At least in a restaurant it might be mitigated with a genuine smile . . .

                1. re: pitu

                  So I'm not the only one who hates being told to "enjoy" in messages! Good to know I'm not being overly curmudgeonly when I cringe every time I read it. It's sort of like being told to "smile!" which fortunately seems to have become less common than during the height of the "smile!" trend.

                2. re: Just Visiting

                  Scripted responses slay me! Hospitals try that crap by scripting this bs line (or something like it) so they want nurses to say (as they leave a patient room) "Is there anything else I can do for you. I HAVE THE TIME" Holy moly. Time is the LAST thing I have some days... LOL. The people who script these things aren't the ones who are being pulled to be in 8 different places at once and have no clue how demoralizing it is to be expected to lie like that....

                  1. re: Goomba

                    I don't know, when a doctor sits down to ask if I have a question instead of hovering by the door, I'm much more likely to speak. I appreciate that. However, when waiters recite insincere-sounding scripts, I just feel uncomfortable.

            2. None of this bothers me in the least. The only thing that wait staff says that grates on me like running a micro plane over my tender bits is "Do you want any change back?" as they pick up the check along with the pile of tender green that I have piled upon it.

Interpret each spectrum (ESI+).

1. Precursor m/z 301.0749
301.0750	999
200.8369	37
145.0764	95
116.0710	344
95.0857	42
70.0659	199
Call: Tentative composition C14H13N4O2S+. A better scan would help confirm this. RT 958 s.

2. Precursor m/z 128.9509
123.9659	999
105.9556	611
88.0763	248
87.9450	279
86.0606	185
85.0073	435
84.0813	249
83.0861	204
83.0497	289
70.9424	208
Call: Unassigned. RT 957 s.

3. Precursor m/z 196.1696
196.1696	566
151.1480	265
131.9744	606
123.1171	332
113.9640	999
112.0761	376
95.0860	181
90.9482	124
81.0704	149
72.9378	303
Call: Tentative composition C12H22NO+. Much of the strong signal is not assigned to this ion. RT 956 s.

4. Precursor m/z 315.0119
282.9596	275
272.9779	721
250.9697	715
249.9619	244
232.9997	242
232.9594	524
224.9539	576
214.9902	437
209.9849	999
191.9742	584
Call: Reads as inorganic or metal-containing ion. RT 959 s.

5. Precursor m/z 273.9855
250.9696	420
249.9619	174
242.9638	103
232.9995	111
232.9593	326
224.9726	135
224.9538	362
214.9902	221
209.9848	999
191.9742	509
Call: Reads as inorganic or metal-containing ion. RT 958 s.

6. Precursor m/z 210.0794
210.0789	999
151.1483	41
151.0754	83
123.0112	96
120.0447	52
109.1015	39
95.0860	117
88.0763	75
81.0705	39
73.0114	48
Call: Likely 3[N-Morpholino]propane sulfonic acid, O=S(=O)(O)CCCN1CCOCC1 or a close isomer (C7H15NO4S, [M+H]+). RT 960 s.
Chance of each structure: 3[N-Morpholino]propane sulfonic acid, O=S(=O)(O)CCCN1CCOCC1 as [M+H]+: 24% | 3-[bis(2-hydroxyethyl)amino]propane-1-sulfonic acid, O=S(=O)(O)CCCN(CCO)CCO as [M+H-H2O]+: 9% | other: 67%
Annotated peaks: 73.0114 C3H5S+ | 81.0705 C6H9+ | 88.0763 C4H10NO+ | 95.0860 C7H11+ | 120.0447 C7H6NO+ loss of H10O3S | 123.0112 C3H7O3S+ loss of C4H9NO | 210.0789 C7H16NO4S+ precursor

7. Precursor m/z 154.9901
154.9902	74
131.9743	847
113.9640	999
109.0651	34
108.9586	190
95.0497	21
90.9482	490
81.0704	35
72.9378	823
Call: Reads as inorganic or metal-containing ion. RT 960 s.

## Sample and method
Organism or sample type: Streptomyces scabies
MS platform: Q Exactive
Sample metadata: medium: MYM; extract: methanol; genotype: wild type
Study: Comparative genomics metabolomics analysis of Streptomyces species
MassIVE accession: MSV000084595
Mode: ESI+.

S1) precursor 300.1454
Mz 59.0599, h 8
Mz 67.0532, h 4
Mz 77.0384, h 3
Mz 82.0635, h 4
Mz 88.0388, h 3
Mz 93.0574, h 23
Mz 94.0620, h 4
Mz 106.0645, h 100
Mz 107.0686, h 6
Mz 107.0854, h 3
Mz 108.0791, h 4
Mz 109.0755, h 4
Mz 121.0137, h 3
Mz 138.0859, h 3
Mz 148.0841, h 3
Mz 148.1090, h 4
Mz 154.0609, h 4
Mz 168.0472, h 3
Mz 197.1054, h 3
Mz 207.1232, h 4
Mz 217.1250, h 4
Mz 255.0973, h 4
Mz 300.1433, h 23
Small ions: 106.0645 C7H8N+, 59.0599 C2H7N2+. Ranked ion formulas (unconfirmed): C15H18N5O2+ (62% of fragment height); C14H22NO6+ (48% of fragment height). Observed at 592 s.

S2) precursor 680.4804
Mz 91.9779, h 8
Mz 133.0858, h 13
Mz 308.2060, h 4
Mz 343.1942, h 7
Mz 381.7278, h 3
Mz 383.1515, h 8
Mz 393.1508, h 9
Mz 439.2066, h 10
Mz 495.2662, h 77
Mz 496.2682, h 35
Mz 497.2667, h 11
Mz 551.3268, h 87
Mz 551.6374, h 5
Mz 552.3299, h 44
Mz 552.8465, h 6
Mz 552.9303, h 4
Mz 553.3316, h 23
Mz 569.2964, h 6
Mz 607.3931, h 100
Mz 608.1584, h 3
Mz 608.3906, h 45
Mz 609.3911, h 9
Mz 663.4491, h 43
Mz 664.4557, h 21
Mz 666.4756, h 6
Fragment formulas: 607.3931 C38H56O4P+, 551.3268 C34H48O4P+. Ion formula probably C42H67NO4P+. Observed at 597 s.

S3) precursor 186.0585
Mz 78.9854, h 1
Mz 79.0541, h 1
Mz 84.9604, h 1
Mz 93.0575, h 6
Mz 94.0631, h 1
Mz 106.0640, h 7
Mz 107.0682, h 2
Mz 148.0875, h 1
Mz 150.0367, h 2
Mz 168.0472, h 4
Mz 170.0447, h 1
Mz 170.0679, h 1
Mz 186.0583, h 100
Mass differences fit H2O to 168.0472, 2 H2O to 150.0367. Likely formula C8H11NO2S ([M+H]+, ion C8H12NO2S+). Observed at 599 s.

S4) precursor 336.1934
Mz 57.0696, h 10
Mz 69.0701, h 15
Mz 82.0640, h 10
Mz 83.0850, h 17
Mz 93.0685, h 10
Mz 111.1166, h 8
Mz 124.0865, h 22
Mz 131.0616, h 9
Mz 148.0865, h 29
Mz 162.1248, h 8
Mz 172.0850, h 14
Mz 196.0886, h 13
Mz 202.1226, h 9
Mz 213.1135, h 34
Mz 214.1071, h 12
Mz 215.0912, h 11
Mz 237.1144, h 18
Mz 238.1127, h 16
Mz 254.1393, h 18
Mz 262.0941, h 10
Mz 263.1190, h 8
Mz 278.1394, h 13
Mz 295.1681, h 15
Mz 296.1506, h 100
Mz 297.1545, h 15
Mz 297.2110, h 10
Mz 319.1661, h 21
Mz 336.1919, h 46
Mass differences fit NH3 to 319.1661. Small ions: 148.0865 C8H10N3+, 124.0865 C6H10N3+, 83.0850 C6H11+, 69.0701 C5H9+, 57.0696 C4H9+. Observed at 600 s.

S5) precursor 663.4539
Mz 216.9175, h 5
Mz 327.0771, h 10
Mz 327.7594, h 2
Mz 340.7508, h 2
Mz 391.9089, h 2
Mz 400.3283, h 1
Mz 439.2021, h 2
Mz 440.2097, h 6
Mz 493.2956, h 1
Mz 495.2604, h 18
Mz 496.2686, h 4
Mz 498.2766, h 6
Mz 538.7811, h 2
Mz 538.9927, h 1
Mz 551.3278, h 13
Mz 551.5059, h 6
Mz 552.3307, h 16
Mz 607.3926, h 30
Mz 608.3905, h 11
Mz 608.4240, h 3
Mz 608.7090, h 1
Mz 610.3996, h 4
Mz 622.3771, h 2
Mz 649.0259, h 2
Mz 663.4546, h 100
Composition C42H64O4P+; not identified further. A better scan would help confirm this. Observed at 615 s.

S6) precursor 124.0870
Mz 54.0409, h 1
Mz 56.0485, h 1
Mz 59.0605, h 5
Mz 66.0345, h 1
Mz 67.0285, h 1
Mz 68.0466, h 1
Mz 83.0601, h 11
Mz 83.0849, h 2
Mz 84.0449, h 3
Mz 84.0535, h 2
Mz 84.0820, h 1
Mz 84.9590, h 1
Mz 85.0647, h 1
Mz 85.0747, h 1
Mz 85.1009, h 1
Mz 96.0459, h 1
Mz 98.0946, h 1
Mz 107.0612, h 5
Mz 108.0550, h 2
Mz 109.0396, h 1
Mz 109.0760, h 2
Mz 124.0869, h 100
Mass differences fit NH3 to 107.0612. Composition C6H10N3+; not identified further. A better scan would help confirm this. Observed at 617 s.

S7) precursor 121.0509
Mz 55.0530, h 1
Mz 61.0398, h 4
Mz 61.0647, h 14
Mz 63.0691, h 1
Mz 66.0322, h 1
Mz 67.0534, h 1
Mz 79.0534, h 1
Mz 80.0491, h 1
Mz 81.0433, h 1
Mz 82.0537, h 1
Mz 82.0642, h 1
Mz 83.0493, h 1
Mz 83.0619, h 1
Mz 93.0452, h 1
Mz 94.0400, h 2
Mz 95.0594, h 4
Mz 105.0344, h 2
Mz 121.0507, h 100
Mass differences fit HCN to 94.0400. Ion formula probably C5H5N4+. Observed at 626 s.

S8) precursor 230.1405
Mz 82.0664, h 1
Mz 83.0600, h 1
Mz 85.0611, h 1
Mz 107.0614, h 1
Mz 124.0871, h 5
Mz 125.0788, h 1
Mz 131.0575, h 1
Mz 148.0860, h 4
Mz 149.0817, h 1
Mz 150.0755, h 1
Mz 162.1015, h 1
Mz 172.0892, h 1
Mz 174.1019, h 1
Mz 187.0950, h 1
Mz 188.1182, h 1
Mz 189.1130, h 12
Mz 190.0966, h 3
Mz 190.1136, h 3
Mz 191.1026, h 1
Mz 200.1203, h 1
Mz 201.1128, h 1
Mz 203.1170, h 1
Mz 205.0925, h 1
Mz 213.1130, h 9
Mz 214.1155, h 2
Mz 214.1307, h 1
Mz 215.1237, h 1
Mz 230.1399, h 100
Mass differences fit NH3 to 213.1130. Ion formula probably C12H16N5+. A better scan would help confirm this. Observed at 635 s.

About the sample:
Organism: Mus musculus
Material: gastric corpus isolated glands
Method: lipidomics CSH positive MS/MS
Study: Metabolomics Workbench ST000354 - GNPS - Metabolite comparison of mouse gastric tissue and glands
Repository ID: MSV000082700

2 Replies
              1. re: Servorg

                Servorg, yes, we have been asked "do you NEED any change back?". When I lay down a $50 for a $30something bill, unless you gave me mouth to mouth and I was dying, yes, I NEED change. It makes you feel stupid. Any comments, regardless, made by waiters that make me feel stupid and the tip begins to diminish.

                1. re: Diane in Bexley

                  servorg and diane, that is my big pet peeve, too. Just get your tail back over here with my change, ok?!?!

                  i always tell mr. alka, "the tip-o-meter" is going down......down .... down.... (especially the longer it takes, as if they want to punish you for having the temerity to actually EXPECT some change.)

              2. The thing that Bruni pointed out which bothers me is the use of the imperial "we". You're not Queen Elizabeth, get over it.

                2 Replies
                1. re: Phaedrus

                  It sounds more like the hospital "we", as it includes me the patient/customer.

                  1. re: Leonardo